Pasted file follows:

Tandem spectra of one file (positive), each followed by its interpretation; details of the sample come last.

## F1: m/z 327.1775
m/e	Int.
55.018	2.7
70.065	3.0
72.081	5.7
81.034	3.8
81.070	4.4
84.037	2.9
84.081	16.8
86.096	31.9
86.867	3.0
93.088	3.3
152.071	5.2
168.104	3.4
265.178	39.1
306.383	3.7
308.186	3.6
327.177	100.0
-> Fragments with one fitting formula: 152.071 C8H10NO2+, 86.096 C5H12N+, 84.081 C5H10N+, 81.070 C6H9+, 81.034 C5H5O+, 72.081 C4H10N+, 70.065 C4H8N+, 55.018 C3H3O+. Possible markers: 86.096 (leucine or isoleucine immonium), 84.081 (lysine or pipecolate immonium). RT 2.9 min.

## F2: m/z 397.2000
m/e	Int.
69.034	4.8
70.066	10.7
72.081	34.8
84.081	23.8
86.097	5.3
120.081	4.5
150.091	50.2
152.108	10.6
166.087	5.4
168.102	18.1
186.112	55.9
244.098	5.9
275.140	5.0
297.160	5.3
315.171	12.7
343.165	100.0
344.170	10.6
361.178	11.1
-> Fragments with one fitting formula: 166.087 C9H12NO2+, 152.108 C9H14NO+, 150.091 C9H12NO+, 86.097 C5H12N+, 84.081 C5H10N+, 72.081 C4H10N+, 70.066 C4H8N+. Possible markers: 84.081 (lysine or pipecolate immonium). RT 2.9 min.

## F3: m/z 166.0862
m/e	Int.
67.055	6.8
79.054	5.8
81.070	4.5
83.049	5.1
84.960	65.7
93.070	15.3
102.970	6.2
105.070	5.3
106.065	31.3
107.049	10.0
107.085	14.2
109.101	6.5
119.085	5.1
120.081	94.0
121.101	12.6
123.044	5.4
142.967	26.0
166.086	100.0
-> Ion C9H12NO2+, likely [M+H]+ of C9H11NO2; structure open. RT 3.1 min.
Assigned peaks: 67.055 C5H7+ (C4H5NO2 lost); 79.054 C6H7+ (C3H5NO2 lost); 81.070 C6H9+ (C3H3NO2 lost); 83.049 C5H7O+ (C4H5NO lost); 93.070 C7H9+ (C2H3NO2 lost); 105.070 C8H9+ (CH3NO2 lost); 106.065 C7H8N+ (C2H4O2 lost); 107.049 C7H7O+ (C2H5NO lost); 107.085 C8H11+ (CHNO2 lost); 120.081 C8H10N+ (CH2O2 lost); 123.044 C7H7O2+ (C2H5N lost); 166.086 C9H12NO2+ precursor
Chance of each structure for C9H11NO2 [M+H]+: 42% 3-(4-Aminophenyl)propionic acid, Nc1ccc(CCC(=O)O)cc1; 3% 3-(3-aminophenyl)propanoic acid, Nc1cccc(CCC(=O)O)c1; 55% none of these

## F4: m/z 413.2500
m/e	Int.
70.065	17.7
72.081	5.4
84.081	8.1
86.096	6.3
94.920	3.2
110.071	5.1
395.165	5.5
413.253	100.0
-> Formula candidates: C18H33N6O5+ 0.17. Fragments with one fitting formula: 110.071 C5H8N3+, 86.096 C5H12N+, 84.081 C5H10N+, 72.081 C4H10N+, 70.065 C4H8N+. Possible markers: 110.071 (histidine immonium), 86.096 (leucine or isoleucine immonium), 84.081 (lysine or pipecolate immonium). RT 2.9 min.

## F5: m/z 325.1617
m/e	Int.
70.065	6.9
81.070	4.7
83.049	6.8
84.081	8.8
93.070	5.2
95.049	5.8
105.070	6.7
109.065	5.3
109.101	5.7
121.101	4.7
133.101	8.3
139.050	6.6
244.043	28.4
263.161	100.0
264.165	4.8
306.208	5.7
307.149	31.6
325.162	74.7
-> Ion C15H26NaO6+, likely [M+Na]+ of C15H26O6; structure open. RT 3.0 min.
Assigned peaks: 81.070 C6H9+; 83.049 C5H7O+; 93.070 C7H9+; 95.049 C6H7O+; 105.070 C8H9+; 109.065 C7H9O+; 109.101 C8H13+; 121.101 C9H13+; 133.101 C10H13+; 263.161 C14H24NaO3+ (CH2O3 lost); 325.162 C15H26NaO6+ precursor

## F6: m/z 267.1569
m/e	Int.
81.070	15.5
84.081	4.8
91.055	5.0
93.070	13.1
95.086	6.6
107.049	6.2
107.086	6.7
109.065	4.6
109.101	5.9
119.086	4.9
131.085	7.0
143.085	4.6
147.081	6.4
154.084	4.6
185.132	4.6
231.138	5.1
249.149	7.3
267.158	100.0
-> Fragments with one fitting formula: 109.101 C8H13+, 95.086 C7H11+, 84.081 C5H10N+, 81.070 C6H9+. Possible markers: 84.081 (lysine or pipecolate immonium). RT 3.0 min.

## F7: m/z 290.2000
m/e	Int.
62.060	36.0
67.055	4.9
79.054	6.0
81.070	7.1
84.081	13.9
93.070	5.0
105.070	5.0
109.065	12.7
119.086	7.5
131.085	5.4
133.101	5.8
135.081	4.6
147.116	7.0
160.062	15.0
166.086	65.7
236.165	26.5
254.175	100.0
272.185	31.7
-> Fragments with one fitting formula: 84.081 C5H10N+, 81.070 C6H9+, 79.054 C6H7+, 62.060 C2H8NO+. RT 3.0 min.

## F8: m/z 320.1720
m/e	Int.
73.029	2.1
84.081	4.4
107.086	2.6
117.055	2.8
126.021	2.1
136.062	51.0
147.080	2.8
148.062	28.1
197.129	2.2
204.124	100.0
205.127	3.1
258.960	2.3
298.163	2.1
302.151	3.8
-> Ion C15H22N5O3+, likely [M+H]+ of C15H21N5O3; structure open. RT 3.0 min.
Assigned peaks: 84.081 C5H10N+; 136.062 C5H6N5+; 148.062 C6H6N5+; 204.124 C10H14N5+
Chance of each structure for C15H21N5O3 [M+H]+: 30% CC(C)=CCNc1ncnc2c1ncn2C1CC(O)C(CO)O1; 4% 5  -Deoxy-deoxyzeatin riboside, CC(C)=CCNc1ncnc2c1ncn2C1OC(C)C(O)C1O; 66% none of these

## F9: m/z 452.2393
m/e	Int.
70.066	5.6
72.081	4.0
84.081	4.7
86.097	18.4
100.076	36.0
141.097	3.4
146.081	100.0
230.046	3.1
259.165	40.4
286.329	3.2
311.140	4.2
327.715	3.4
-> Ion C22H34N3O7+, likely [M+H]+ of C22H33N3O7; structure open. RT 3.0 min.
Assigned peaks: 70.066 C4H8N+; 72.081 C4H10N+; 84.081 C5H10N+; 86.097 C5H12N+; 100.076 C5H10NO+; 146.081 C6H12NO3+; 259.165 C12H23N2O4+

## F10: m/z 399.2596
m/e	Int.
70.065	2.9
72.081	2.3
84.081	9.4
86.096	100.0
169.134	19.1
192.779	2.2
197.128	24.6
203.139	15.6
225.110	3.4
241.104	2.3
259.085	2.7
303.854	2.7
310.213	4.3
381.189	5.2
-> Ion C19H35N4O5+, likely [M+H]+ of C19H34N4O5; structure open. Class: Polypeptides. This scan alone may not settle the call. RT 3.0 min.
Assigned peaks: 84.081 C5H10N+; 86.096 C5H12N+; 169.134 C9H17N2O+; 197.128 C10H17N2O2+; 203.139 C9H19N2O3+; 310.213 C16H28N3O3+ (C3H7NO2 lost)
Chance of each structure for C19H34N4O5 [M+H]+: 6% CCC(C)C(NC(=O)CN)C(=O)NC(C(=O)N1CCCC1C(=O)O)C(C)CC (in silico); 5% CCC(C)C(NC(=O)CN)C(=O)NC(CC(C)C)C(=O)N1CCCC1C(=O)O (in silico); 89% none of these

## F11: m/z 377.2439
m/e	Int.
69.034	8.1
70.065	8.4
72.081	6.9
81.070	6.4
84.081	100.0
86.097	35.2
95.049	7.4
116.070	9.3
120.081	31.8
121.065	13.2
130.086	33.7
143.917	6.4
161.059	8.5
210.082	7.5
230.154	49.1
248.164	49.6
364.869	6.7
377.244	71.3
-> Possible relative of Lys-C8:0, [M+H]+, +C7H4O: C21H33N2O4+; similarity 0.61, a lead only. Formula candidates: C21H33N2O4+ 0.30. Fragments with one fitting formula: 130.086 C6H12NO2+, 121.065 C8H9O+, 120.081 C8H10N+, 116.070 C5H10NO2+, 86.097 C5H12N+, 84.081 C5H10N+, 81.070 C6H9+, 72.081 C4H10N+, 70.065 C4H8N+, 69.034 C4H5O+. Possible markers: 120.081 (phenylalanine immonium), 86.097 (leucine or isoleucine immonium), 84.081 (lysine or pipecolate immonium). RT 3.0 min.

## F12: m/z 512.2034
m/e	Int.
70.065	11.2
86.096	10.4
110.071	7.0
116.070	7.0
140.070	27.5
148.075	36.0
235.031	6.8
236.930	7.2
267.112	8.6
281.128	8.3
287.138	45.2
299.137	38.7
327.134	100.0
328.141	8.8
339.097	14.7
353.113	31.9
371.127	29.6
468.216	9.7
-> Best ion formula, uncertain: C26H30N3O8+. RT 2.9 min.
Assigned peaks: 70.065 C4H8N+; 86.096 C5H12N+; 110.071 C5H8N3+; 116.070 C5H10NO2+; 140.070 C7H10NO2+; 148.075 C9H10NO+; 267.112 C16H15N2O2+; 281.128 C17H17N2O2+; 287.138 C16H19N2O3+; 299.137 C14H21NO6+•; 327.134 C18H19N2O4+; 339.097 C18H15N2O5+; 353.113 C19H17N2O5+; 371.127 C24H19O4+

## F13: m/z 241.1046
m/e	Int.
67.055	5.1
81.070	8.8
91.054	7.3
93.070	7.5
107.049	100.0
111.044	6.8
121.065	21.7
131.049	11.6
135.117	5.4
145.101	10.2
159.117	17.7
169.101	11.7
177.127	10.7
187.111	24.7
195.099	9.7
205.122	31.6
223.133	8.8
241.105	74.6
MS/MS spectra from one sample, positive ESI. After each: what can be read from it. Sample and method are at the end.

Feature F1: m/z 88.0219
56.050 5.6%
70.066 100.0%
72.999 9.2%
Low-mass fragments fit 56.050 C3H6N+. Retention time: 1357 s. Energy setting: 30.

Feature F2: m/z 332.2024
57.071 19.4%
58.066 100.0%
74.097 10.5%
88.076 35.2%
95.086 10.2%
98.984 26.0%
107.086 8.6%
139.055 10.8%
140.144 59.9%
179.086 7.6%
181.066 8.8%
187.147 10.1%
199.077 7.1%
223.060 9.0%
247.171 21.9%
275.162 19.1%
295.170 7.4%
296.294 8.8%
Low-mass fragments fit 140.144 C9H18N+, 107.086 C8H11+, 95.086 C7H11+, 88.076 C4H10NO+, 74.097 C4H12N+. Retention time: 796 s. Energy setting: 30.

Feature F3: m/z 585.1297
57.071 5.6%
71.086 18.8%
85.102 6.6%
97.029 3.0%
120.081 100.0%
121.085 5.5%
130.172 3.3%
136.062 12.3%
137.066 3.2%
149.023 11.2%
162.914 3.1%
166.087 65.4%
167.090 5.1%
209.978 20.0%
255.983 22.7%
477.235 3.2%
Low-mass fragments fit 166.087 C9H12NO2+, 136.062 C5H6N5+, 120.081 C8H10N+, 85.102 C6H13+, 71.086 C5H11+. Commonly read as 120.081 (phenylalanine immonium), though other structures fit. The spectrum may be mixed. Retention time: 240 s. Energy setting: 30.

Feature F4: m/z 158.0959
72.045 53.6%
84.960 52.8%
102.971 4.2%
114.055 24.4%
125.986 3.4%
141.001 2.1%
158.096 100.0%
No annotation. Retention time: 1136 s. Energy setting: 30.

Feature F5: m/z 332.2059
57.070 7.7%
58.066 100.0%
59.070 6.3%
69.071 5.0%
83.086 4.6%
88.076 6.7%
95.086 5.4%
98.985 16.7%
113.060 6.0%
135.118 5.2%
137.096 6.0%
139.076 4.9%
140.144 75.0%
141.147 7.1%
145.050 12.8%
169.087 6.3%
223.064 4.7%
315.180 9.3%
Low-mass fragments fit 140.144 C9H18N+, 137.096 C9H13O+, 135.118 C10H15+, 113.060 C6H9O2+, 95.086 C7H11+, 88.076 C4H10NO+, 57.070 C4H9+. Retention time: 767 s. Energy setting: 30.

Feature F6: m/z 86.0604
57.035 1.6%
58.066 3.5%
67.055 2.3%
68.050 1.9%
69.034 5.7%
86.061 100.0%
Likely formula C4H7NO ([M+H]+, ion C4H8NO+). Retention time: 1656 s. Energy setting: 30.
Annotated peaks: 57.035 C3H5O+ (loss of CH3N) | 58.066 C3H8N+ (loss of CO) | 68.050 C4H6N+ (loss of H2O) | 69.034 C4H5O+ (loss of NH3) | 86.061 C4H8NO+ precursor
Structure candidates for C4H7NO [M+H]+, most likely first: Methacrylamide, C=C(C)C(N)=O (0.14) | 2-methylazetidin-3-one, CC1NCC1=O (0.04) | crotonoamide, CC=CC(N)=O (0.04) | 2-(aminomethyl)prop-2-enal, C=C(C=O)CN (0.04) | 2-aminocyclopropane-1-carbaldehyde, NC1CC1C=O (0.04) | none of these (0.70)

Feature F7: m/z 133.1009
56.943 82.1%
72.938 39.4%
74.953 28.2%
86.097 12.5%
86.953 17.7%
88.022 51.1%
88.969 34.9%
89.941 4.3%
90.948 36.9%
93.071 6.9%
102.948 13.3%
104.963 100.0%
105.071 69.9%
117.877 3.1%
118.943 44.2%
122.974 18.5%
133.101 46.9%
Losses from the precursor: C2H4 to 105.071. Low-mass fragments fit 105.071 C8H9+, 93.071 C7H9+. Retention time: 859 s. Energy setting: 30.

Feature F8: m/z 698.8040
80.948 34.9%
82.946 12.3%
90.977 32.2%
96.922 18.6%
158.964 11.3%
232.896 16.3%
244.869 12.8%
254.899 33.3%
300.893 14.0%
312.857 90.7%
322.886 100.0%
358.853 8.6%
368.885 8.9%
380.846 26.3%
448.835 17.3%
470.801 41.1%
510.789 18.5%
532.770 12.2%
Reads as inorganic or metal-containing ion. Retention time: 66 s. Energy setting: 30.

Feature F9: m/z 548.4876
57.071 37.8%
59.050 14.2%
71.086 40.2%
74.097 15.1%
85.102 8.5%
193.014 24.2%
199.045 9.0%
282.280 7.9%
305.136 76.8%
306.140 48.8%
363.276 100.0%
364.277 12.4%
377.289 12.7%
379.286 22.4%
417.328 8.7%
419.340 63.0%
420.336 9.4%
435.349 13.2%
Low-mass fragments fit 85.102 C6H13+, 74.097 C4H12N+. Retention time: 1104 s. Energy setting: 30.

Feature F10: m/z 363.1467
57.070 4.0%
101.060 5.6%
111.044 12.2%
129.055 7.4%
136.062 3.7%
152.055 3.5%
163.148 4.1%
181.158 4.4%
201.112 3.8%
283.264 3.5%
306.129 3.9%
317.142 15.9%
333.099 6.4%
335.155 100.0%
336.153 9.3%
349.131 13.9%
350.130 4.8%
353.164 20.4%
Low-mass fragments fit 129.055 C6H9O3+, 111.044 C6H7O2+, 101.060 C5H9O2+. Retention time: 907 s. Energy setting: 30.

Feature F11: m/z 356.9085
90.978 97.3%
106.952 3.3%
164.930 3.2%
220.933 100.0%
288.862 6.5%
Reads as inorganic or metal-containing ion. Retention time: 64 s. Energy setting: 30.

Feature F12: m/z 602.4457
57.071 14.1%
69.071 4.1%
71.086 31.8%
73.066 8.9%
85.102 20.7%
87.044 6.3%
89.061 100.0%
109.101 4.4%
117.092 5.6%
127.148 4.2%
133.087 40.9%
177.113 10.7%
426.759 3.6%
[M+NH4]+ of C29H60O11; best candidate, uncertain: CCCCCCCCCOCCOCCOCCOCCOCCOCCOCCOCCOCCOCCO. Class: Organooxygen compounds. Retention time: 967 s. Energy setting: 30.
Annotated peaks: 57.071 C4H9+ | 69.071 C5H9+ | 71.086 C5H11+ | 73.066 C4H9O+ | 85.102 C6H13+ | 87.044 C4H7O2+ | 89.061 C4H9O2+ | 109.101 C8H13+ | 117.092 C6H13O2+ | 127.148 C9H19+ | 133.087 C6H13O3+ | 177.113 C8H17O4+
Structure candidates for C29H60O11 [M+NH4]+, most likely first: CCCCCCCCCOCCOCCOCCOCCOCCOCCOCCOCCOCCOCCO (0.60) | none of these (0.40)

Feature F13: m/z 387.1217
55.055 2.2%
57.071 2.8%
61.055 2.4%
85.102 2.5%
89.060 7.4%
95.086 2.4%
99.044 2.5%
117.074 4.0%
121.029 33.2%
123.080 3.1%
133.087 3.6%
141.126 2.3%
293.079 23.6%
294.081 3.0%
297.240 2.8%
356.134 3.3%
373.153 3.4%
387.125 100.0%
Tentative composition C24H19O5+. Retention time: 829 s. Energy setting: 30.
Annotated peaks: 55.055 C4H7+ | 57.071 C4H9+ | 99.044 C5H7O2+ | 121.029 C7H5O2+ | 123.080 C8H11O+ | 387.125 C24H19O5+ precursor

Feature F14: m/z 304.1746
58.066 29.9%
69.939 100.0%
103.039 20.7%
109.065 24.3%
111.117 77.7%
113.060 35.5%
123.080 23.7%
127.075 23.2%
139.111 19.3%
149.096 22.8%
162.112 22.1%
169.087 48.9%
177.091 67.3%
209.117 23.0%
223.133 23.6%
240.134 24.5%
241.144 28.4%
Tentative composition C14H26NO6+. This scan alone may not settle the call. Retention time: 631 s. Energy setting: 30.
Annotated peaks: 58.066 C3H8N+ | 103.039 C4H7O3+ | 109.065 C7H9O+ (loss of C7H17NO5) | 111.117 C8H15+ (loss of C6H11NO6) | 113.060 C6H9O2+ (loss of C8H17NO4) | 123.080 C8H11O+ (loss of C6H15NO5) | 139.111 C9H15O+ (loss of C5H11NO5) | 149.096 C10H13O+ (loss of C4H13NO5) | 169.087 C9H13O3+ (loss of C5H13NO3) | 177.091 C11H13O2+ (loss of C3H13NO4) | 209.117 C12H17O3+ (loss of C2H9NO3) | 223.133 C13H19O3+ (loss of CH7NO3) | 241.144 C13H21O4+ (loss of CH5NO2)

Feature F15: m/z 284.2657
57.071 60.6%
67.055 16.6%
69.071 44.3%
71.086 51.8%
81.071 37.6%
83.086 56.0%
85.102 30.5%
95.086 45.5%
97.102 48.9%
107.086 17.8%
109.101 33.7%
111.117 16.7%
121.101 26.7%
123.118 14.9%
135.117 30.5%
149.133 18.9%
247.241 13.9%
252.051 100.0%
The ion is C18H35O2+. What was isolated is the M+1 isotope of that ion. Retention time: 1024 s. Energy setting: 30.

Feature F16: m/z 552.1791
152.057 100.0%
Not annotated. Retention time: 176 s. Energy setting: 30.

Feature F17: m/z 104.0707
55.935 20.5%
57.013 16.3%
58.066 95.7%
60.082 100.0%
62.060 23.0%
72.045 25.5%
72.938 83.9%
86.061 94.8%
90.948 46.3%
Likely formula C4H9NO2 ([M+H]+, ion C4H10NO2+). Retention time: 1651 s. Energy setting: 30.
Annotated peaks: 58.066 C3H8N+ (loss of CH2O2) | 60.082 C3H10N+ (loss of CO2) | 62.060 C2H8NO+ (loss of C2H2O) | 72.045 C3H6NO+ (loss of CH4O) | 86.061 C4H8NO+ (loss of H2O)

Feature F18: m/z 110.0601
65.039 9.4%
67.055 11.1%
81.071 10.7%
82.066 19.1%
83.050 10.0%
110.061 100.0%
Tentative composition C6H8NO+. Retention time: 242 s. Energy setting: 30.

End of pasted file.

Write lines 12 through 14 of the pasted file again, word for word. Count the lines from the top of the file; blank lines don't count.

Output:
86.867	3.0
93.088	3.3
152.071	5.2